Air Force stands by A-10 retirement

The Secretary of the Air Force on Wednesday stood by her department’s proposal to retire the A-10 fleet, arguing the United States has plenty of replacements available should the nation land in an armed conflict.

"It's possible we could get into something else where we would need higher levels of close air support in the next year or two or three," Deborah James told Pentagon reporters.

"And if that is the case, we've got it. We've got the F-16. We've got the F-15E," she said, referring to other aircraft that could perform the mission. "So the close air support mission is a sacred mission. And we got it."

Sen. Kelly Ayotte (R-N.H.), the Senate's top A-10 supporter, issued a statement after the briefing Wednesday that noted the Iraqi government was currently using a similar aircraft to battle terrorist forces in Iraq.

"It is worth noting that the SU-25 'Frogfoot' — the inferior Russian version of the A-10 — was recently sent to Iraq to battle ISIL forces there," she said.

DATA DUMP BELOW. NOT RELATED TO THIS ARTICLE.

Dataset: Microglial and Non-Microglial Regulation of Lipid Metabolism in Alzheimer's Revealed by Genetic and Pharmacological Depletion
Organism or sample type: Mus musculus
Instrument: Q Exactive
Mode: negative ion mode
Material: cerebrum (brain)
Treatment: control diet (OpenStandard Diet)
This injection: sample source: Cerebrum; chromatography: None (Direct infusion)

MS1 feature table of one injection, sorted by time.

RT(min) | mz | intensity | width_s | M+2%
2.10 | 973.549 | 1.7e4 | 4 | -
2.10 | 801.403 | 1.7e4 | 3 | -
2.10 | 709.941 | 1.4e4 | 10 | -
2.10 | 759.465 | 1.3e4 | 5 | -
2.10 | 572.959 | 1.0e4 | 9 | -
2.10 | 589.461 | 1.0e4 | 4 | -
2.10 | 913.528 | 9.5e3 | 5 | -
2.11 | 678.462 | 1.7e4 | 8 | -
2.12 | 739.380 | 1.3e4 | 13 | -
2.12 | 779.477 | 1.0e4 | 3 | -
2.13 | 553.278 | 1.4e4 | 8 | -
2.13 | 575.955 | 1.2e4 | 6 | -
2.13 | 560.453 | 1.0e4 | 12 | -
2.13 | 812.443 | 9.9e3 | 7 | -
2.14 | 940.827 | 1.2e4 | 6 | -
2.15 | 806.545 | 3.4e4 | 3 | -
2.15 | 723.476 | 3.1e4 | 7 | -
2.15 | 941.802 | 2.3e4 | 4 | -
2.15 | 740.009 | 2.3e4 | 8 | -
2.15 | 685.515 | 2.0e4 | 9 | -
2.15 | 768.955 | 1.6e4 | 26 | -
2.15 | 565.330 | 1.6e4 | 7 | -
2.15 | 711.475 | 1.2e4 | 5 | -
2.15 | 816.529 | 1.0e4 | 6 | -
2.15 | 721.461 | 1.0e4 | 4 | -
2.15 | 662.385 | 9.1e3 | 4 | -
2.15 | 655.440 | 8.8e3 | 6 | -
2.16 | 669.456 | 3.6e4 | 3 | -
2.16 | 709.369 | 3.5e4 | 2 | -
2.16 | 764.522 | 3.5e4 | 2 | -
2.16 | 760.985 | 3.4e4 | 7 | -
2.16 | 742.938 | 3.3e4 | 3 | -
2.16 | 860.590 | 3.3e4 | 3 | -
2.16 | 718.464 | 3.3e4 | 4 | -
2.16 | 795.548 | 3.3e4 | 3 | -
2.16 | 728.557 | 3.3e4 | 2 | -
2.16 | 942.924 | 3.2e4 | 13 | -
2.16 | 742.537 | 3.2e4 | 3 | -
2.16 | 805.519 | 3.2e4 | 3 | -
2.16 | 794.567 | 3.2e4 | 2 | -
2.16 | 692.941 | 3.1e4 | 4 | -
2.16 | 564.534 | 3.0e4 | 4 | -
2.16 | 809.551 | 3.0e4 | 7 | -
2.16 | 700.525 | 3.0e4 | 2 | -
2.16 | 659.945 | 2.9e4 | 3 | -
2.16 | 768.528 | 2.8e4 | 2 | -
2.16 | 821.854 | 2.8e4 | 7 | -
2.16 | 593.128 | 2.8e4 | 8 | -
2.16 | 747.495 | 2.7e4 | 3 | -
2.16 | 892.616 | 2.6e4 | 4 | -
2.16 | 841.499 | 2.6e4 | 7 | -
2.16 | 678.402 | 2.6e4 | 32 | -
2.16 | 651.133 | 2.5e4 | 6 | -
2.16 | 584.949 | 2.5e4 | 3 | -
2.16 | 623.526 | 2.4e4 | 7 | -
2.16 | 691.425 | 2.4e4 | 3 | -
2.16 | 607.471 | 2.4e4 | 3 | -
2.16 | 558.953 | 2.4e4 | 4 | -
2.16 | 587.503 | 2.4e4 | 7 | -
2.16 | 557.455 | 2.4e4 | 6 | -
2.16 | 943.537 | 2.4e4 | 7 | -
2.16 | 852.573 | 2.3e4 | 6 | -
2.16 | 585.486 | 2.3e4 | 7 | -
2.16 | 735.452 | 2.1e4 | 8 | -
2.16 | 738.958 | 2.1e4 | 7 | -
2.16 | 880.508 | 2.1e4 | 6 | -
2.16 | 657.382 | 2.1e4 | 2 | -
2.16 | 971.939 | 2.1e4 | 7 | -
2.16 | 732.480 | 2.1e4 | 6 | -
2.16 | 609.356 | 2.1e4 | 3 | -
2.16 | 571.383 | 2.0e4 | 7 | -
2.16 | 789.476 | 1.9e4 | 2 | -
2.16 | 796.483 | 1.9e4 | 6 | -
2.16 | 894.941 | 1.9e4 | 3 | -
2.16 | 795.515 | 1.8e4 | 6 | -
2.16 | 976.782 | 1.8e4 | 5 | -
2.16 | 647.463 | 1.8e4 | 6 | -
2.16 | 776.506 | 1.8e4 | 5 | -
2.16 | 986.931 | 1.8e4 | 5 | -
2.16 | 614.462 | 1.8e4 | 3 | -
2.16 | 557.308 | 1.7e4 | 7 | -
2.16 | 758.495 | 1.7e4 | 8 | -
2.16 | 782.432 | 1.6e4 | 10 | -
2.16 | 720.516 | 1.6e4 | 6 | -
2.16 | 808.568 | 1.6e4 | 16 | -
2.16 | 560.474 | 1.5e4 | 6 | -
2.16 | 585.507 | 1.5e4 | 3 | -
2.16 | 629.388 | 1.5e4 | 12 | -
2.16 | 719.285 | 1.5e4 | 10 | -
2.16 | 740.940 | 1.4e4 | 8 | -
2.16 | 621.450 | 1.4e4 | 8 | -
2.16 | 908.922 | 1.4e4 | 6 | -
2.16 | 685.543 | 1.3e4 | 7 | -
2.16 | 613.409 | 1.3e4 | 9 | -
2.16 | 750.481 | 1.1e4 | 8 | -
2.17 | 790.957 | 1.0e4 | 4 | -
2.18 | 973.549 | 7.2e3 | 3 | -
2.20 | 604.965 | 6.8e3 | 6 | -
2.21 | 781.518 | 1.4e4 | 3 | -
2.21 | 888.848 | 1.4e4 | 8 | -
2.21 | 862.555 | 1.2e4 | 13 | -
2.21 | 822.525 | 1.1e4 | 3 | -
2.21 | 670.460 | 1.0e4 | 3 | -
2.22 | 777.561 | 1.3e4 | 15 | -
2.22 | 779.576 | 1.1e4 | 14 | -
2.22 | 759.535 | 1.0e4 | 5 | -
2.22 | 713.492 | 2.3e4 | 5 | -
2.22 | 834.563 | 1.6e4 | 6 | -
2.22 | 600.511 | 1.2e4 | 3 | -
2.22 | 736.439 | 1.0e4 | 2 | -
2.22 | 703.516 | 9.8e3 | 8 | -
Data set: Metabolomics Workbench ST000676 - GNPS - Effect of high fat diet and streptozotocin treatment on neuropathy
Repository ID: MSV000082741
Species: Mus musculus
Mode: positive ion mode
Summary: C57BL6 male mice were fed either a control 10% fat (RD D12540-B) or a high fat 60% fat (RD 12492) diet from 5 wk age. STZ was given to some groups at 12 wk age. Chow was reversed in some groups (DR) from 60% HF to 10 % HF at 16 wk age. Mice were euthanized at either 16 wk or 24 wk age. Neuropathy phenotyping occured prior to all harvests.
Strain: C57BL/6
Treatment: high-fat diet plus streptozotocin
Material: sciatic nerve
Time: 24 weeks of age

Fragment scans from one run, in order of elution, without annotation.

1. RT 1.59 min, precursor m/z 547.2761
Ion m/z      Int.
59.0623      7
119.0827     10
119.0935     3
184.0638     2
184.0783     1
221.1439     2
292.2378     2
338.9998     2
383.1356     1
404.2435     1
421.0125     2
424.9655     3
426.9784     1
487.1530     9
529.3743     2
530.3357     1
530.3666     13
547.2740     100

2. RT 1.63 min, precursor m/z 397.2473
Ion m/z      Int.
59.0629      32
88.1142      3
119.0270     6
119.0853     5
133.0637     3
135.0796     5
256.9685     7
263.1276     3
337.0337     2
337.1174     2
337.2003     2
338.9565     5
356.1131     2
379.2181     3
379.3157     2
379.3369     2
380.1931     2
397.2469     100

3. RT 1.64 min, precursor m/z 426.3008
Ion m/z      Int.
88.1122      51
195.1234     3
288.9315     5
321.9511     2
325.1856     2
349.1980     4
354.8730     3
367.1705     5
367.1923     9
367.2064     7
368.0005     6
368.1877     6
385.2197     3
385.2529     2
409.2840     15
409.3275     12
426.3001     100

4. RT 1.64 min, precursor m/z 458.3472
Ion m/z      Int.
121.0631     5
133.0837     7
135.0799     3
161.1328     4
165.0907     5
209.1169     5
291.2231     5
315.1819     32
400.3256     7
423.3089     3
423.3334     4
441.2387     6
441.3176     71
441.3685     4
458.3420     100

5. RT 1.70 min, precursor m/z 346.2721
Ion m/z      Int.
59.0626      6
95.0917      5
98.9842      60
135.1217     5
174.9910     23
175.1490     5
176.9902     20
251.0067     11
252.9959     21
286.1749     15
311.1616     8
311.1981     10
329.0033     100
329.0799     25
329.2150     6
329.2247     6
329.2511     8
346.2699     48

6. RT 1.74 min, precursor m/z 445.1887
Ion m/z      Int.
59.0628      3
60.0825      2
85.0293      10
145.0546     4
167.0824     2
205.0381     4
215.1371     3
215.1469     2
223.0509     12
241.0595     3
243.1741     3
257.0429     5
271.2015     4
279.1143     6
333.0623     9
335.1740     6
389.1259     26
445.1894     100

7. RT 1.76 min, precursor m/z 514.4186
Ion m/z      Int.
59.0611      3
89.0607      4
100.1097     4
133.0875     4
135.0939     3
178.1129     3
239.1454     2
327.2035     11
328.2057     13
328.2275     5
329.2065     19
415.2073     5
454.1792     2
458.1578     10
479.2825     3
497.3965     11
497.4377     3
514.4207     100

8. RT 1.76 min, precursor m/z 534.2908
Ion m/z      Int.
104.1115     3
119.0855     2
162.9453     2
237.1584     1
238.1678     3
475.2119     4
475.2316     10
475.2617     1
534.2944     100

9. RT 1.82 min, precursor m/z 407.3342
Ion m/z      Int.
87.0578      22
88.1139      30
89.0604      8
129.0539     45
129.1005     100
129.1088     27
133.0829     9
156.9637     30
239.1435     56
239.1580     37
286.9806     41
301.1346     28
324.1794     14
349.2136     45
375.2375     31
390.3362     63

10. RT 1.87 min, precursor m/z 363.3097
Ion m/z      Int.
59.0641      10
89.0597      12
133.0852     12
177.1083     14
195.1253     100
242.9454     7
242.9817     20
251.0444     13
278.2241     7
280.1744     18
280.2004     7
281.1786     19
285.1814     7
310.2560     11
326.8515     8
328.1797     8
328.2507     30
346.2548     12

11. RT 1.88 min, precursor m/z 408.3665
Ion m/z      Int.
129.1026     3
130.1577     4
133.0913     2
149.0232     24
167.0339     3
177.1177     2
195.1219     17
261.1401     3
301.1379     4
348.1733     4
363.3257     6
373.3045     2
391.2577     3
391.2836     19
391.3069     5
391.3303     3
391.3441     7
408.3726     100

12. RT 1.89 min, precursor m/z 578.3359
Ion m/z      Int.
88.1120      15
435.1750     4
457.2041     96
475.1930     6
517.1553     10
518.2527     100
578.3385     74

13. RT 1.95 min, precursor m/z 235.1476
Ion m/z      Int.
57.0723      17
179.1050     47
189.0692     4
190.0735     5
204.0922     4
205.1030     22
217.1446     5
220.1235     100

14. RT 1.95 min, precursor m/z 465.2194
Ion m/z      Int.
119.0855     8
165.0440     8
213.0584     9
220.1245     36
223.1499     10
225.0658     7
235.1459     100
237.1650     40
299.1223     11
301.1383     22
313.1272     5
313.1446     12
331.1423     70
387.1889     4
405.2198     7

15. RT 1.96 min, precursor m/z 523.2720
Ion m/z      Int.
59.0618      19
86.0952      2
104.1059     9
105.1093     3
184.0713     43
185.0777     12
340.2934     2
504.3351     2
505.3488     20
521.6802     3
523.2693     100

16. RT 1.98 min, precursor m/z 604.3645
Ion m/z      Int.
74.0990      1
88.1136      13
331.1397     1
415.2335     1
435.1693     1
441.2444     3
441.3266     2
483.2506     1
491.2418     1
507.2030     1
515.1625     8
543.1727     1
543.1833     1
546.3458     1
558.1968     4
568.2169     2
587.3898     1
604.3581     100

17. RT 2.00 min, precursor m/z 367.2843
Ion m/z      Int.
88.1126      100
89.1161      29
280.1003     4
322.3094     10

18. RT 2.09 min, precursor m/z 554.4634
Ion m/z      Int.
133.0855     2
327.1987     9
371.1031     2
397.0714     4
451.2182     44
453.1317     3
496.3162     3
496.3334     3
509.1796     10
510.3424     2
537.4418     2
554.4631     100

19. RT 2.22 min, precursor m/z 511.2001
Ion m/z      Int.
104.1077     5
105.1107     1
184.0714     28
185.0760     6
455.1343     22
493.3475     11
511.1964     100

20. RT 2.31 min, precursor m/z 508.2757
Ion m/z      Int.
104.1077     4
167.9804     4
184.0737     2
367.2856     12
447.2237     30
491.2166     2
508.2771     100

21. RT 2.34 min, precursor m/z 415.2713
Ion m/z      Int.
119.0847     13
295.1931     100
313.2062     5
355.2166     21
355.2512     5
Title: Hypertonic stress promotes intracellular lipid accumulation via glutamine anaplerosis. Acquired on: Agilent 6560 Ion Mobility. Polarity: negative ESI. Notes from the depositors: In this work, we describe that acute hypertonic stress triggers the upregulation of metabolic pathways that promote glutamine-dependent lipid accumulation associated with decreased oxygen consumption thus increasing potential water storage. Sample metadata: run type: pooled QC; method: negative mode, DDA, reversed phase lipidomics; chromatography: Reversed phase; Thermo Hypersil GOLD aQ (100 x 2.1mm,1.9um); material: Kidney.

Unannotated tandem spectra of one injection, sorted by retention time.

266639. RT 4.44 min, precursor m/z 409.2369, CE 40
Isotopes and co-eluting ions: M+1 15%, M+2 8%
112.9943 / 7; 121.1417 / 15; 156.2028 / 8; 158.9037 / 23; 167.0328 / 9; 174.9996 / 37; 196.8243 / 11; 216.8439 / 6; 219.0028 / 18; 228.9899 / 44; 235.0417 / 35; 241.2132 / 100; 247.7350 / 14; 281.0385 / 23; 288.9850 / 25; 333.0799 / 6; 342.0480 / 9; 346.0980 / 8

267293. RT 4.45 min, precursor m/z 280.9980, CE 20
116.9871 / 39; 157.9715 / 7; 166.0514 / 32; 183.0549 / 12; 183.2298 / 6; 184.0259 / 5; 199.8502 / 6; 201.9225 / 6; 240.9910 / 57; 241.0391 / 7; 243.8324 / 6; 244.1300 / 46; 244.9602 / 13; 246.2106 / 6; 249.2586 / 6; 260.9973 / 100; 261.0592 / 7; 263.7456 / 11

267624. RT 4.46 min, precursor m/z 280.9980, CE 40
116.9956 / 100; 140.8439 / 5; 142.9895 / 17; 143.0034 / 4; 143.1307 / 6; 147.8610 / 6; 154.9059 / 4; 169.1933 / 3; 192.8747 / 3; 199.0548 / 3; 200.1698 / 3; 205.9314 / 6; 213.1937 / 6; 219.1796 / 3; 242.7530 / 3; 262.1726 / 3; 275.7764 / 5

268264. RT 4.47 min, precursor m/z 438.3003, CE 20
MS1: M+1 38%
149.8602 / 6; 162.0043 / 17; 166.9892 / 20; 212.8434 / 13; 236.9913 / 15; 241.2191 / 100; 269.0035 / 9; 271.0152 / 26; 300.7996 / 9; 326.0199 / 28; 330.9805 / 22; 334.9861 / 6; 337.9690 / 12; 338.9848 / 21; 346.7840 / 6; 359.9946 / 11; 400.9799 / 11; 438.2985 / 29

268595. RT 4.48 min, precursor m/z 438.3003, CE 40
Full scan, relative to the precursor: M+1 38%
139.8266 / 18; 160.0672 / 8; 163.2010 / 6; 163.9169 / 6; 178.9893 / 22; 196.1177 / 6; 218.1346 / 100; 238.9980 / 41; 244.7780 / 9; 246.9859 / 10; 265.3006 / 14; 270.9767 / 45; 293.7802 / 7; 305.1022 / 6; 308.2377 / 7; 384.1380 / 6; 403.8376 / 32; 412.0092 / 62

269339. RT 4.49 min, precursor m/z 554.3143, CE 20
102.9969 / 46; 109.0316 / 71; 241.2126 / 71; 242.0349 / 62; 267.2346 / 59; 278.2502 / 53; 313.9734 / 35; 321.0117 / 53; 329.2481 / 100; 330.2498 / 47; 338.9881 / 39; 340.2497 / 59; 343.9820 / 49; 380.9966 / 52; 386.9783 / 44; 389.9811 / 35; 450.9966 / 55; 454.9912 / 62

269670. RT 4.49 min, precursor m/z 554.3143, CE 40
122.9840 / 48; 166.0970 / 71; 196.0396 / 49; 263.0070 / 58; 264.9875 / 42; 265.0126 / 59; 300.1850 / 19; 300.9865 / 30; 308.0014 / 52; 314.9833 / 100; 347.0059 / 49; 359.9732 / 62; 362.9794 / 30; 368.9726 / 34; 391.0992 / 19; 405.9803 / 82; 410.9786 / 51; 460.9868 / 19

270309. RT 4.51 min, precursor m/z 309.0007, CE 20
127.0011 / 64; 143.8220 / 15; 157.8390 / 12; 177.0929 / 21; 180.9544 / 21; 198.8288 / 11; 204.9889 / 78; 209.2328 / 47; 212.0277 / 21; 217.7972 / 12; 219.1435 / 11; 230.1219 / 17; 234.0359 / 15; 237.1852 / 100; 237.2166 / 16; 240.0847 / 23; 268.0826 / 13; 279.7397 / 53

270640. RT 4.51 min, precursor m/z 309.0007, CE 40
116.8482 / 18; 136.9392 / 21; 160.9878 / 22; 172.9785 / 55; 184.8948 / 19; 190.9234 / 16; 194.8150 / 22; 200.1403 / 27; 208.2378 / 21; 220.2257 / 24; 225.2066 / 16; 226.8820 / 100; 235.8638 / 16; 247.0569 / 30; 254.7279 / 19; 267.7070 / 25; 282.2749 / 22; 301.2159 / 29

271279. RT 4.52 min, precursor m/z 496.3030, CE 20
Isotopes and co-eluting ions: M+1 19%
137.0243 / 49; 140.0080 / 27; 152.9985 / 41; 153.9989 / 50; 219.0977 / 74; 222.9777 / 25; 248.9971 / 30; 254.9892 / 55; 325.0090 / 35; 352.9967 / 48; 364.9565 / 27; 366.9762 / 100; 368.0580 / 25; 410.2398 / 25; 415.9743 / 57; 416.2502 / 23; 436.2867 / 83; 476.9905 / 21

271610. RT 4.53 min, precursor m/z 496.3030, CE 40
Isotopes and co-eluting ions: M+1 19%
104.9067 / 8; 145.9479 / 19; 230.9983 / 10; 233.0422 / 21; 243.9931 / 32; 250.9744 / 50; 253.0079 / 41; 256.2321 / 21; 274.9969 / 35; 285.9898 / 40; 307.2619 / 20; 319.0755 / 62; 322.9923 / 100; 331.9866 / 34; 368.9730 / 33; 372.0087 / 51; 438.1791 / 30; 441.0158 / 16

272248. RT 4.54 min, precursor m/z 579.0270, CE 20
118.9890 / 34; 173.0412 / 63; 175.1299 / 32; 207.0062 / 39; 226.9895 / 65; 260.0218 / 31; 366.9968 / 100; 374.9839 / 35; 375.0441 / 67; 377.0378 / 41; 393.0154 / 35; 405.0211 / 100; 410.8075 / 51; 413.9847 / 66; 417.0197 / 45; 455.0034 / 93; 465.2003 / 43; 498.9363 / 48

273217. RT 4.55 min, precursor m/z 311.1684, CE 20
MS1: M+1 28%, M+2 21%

"Evidently, the Iraqis believe such a [close air support]-focused aircraft can operate effectively against the ISIL forces that are operating in Syria and Iraq," said Ayotte, whose husband was an A-10 pilot.

The Air Force recommended earlier this year that Congress retire the A-10 fleet in 2015 in order to save $4 billion dollars. So far, the House, and both the Senate Armed Services and Senate Appropriations Committees have rejected that plan.

Ayotte argued that in close air support missions where a close air support aircraft must fly slow and low above troops in danger, "there is no aircraft currently in America's arsenal that is more survivable than the A-10."

"I appreciate the difficult budget environment the Air Force confronts, but it's important that the debate going forward be based on facts rather than arguments that do not hold water," she said.

Gen. Mark Welsh, the Air Force's chief of staff and a former A-10 pilot, said the decision was "not about the A-10."

"It's about balancing an Air Force to provide the spectrum of missions we provide to a combatant commander," he said. "I now have a list of 15 things they'd prefer us to spend the money on."

Welsh added that $20 billion in cuts to the Air Force under sequestration was to blame.

"So if anyone else has got a solution that balances Air Force capabilities across the mission areas we are responsible to the combatant commanders for, we'd love to hear it," he said.

— This story was updated at 6:15 p.m. to clarify the remarks from Sen. Ayotte.